Reviewed by: Chris

Occasionally something hits you. There’s a whole world there. Right under your nose. One you never knew existed.

That’s the feeling watching Alex Reuben’s Routes. Music becomes more than its sound. It’s the experience. All the emotions that go with it. What it means in people’s lives. You can hear something beyond words.

Film can offer a selective (visual) reality. But replicating what is essentially kinaesthetic experience requires considerable ingenuity. Alex Reuben, on the basis of this film, has it in spades.

The first thing you notice about this road trip through the music of deep south USA is the lack of some know-all commentator. Telling you what to think, what to feel, what it all means. Thankfully, there are no words, no voiceovers, no interviewer. Our ‘road trip’ formula, bookending each live set with tracking shots of mountains, rivers evokes a sense of adventure and discovery. A sort of frontiersmanship. But instead of it being the story of a man with a camera, we see only what the camera sees. Not the man behind it. So we become the lens. The sights and sounds. It could be you doing the trip.

“I make films the same way I DJ,” says Alex. Although his first love is film, he has spent many hours behind the record decks. Seeing the skilful way in which this film is constructed, his concept becomes clearer, but don’t ask me what it means. Cue the scene. Static views of a detail of nature. Or simple travelling shots. Maybe he tied the camera to his truck (Alex tells me he made Routes for £20,000, “including the camera”.)

These brief interludes establish the lovely outback of Louisiana – or, in once case, the desolation from Hurricane Katrina. Music and dancers are always introduced inventively. We might be looking at someone’s garden and then a performance is staged by the front door. Dancing in people’s homes. In clubs and bars, a church, or a regular ‘barn dance’. A lone black man lockin’ and poppin’ at a deserted intersection. Dancing at Mardi Gras. Dancing barefoot on a piece of wood. Take me back to New Orleans. The routes back to the roots. And a testament to the warmth, artistry and vibrant energy of its people. We feel a growing bond with them that's eyond words. Joined in celebration of dance.

I lost track of the many dance forms. Having just watched the short film, Hoofin’ Irish Style (at the same Dance:Film Festival), where Riverdance met Brooklyn rooftops, I think I recognise something that looks like tap dancing with heavy boots. Or barfeoot. Huh – kinda fun! But then what looks to me like a hip form of cheerleading turns out to be ‘krumping’. Also featured are Appalachian bluegrass, clogging, Mississippi fife-and-drum blues, Memphis hip-hop, the Tuscarora Indian smoke dance, Louisiana Cajun, zydeco, buck dancing and swamp pop. Diverse! In the Q&A after the festival screening, a member of the audience notes wistfully: “People don’t dance on the street like that in this country.”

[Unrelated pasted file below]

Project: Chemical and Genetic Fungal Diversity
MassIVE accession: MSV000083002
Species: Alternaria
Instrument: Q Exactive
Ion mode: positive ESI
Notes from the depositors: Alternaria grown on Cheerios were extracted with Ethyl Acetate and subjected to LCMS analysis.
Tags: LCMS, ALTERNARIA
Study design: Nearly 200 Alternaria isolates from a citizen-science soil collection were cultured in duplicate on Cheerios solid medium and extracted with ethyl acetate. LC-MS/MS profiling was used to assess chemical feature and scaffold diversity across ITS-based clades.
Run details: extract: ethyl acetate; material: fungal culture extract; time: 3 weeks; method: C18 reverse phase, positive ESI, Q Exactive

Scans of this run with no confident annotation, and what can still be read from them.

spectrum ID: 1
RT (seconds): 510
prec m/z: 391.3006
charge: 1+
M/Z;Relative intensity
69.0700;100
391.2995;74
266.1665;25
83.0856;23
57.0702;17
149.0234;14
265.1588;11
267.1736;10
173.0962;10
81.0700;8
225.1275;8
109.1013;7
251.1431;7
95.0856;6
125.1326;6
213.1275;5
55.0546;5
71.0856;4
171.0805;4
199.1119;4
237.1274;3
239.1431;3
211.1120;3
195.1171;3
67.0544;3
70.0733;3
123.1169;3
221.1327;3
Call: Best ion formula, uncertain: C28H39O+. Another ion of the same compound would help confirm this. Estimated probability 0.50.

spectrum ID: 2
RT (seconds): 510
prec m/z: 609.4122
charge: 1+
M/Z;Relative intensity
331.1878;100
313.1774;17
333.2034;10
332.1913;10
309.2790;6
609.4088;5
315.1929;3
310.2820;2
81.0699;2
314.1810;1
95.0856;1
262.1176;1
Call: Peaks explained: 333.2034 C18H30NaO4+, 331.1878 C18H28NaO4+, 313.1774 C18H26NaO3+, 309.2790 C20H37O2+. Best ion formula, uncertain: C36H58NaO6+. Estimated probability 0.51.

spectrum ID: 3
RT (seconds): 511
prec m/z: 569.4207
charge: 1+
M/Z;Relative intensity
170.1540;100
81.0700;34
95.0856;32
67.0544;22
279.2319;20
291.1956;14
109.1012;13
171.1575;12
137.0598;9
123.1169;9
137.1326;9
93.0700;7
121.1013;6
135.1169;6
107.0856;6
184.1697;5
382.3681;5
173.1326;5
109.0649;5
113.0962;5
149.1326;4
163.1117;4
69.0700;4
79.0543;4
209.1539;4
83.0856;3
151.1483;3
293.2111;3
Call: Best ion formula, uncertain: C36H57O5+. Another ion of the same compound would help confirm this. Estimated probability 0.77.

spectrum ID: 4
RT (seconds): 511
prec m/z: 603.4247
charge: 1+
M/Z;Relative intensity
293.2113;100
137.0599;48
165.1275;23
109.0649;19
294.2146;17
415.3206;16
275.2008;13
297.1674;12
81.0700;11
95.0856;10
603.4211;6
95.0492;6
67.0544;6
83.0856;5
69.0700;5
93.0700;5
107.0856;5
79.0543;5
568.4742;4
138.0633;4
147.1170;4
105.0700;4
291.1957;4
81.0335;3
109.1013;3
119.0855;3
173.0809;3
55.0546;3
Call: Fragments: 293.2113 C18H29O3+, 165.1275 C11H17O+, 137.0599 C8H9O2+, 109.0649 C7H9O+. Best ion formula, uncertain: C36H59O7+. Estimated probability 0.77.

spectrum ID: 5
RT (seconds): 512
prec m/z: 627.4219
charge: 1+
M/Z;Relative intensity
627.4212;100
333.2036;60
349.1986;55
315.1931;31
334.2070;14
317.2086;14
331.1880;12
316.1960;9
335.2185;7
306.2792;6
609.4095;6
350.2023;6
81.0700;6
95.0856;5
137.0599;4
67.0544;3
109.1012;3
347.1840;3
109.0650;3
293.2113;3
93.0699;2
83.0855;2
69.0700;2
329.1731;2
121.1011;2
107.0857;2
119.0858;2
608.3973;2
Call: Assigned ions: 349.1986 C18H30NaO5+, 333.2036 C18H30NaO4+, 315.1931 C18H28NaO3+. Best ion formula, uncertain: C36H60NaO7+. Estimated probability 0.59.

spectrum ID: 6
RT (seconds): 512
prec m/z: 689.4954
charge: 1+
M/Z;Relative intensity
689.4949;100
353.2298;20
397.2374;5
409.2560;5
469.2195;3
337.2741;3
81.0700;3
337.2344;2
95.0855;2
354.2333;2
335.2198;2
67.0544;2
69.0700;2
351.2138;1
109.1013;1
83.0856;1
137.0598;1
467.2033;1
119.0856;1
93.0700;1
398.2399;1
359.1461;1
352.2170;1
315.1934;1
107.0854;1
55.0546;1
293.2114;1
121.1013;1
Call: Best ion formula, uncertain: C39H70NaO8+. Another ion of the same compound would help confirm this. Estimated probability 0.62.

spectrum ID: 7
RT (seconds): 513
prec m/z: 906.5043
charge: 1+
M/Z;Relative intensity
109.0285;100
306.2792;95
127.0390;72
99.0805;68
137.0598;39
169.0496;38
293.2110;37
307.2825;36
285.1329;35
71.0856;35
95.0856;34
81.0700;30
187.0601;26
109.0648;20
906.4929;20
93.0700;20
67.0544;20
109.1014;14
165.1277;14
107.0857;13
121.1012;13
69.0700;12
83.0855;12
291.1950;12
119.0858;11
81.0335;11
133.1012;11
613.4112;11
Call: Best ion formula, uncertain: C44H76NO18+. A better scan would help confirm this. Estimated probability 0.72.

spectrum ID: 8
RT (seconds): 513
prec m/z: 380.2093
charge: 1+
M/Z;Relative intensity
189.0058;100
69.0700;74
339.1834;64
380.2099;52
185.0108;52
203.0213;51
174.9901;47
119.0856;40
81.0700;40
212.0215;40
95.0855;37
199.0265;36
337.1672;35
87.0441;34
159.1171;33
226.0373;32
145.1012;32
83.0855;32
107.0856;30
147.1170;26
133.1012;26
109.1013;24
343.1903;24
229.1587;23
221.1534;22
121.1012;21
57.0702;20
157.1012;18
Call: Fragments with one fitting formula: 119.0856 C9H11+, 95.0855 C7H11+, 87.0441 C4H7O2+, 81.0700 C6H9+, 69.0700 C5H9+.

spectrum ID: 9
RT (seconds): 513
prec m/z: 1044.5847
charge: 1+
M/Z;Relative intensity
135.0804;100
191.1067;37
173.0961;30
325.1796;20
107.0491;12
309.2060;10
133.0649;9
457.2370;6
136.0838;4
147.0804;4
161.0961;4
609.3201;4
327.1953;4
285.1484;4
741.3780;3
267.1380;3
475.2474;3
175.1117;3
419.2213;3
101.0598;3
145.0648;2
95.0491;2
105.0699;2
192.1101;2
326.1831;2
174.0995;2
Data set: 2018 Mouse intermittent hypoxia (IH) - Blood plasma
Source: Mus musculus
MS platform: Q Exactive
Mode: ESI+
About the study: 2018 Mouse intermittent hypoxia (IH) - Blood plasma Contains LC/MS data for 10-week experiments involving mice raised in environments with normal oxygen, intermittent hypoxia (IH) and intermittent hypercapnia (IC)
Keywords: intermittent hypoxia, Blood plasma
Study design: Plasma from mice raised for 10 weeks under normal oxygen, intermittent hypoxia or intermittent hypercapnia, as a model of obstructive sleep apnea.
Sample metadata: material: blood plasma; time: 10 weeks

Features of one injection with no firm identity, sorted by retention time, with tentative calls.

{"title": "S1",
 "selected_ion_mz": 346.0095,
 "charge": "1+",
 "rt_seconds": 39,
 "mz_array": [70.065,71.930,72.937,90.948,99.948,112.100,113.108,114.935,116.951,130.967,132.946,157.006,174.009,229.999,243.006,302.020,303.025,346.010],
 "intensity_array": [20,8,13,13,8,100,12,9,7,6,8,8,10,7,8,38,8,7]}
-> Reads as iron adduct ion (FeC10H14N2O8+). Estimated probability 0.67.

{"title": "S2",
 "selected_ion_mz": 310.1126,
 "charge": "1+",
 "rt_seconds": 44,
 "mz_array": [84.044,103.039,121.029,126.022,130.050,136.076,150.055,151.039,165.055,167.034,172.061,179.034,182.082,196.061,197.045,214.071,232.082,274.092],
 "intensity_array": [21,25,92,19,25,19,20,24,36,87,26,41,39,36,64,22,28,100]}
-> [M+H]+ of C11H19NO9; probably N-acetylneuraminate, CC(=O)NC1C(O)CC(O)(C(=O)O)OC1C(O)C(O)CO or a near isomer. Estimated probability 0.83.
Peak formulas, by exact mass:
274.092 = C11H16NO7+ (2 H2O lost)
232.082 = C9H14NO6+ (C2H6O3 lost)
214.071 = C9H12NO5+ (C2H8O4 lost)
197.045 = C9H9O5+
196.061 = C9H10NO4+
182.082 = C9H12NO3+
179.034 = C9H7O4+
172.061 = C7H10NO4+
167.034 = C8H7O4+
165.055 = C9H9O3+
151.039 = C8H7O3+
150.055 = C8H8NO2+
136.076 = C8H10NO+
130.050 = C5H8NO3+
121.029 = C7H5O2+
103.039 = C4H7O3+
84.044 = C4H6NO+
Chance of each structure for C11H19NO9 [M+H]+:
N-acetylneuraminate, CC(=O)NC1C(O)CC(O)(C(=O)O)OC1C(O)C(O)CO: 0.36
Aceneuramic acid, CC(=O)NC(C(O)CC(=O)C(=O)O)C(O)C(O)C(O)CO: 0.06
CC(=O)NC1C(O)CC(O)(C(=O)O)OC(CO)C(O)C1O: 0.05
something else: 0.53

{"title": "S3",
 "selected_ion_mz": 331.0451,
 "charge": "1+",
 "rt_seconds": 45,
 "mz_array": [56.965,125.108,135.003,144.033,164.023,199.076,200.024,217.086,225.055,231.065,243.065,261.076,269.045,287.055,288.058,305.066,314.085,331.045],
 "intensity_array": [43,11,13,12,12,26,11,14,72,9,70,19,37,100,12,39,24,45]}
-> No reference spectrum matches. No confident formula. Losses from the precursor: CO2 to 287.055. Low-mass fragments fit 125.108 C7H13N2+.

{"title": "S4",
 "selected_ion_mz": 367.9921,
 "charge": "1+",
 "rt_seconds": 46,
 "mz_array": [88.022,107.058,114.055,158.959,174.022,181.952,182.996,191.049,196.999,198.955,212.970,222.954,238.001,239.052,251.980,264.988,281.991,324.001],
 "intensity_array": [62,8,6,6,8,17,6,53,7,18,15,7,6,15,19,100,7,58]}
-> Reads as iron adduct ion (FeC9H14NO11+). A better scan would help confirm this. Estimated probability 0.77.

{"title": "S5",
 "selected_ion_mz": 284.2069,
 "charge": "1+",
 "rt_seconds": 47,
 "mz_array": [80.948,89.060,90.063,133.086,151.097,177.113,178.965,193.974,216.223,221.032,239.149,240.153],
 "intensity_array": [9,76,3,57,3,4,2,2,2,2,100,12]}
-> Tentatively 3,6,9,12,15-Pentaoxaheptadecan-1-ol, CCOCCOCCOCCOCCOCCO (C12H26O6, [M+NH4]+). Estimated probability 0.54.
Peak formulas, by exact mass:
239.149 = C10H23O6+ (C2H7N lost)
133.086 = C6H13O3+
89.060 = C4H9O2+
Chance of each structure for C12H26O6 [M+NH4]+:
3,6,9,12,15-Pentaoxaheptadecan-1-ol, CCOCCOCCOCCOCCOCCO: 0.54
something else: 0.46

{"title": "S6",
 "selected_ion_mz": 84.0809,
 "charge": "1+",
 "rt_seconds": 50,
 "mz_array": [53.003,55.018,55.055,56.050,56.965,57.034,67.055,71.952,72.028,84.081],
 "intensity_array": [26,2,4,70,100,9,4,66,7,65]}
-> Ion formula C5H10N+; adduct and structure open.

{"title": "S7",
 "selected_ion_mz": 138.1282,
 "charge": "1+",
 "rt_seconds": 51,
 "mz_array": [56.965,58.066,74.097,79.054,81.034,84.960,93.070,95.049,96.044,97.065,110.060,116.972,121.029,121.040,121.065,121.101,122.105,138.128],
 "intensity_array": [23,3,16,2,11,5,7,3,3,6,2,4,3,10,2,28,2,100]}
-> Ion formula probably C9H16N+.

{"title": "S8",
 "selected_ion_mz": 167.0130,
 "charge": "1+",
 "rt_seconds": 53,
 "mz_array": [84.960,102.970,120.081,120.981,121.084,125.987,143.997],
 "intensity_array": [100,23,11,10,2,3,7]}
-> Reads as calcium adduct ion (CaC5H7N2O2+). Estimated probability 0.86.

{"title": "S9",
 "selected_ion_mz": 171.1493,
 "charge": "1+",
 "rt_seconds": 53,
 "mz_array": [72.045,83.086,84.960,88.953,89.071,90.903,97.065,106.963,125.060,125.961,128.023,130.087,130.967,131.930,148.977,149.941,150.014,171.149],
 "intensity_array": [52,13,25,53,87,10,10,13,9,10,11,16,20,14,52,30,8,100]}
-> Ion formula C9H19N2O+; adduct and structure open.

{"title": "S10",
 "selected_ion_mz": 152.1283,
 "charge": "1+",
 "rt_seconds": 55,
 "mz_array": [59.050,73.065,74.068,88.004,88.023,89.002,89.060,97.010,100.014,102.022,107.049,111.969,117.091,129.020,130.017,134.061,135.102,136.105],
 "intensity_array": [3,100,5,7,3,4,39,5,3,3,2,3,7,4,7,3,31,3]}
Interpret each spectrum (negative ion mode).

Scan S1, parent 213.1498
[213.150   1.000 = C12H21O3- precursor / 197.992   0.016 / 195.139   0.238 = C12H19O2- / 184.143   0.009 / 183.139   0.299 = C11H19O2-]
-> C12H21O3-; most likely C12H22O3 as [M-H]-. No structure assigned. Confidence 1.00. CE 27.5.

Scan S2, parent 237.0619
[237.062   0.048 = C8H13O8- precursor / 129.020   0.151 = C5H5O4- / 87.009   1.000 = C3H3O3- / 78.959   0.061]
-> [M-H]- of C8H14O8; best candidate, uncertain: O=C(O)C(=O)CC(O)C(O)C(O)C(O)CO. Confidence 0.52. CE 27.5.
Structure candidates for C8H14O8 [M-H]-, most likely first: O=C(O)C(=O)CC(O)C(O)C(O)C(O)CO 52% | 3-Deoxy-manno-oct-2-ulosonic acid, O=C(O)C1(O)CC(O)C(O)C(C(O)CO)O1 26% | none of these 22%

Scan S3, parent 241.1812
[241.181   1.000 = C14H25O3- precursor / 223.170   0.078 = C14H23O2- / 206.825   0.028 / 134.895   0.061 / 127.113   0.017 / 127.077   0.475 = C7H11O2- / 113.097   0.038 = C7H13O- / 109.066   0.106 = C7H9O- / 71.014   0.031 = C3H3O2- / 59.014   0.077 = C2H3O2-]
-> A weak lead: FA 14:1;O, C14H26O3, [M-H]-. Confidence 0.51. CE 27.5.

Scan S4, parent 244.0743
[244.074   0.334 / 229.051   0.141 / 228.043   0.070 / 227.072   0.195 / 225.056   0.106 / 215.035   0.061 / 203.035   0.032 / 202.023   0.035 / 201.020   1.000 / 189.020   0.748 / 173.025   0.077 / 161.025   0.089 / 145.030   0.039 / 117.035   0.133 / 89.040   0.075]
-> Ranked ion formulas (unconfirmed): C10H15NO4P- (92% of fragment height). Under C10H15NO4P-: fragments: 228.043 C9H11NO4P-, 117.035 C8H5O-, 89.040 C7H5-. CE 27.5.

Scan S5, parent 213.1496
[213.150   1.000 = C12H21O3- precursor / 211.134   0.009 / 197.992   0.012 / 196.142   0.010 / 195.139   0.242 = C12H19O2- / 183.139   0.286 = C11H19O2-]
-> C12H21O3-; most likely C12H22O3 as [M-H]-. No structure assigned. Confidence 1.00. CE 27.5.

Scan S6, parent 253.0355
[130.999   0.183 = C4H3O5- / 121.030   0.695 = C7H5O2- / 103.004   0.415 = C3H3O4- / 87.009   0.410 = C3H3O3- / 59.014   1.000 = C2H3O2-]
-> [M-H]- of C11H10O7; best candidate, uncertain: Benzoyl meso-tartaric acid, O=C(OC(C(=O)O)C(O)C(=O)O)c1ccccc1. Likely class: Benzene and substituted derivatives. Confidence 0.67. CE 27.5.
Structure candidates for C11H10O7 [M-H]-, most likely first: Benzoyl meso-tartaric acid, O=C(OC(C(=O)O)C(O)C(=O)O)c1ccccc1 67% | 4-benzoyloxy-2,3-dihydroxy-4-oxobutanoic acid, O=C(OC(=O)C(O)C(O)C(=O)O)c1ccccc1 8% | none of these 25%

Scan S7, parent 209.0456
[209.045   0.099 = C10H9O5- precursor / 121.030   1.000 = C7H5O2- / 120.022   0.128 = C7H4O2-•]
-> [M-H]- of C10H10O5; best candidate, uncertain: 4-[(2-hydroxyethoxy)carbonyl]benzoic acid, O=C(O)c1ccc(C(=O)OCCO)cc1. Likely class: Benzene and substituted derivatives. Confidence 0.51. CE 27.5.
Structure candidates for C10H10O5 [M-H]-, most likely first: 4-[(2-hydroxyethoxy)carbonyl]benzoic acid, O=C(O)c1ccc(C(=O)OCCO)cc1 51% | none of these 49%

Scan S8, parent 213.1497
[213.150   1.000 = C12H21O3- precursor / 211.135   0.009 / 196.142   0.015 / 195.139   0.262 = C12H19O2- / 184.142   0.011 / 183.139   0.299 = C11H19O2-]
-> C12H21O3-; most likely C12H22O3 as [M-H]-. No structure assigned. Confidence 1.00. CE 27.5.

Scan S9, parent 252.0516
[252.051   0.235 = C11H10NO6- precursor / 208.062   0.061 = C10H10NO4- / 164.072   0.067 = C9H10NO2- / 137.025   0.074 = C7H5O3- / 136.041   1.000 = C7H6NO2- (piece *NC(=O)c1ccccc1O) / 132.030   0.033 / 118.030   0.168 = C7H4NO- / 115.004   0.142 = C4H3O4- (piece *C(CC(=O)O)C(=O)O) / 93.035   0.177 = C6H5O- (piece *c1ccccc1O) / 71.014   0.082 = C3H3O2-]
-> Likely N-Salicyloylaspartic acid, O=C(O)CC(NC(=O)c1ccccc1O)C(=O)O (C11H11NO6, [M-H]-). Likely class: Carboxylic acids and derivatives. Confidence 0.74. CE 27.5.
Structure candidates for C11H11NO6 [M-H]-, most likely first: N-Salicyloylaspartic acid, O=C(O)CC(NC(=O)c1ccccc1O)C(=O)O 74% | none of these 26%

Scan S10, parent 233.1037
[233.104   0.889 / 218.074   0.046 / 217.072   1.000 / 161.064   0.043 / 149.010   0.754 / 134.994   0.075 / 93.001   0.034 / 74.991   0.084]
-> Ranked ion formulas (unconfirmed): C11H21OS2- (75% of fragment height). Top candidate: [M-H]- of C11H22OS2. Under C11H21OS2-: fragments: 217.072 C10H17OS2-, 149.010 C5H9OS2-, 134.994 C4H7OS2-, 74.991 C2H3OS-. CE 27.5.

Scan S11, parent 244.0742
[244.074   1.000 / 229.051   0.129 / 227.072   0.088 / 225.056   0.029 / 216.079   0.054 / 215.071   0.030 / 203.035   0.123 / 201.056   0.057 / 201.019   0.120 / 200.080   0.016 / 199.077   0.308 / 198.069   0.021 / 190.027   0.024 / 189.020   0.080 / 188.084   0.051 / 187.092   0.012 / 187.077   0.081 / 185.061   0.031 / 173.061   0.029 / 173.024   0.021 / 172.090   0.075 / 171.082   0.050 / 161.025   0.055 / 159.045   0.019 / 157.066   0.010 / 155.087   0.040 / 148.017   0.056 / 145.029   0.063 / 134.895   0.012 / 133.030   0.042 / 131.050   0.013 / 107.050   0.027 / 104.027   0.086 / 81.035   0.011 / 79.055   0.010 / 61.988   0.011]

So is it a perfect film? Within its limits, yes (although I felt the Mardi Gras dragged a bit). Editing and cinematography are excellent, occasionally innovative. The director’s personal involvement with his subject has probably helped to elicit natural performances. Routes will introduce a wide audience to a rainbow assortment of music they’d probably never dreamt of. As well as sending out a warm and welcoming vibe about the good ol’ US of A. And let’s not forget: achieving it all on that minute budget is pretty clever. But where will he go from here?

First of all, if we are going to look at a bigger picture – if you’ll excuse the pun – there is no sense in getting carried away by the enthusiasm this film is clearly designed to generate. It brings out a hidden culture of music and dance. But if we compare it to, say, Maya Deren’s Divine Horsemen, in which she overturns misconceptions about Voodoun music and dance in Haiti (also on a very small budget), then Routes is not going to look more than a bit of harmless fun in the long term. Or Fernando Schultz’ masterly Imperatriz Do Carnaval, in which he takes us from the African-Brasilian roots of music in the slums, to the Rio de Janeiro Carnaval competition, the largest popular arts event on the planet. Both these films contain an ethnographic content that goes beyond entertainment. A depth that Routes, for all its pleasurable delivery, only hints at.

At best, Routes is a valuable record of song and dance forms that have barely been documented. A worthy appendix for Harry Smith’s Anthology of American Folk Music (to which Reuben pays homage in interviews and claims was the inspiration for the inspiration for the film).

Reviewed on: 28 May 2009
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An exploration of the folk music of the American Deep South.
Amazon link

Director: Alex Reuben

Year: 2007

Runtime: 48 minutes

BBFC: PG - Parental Guidance

Country: UK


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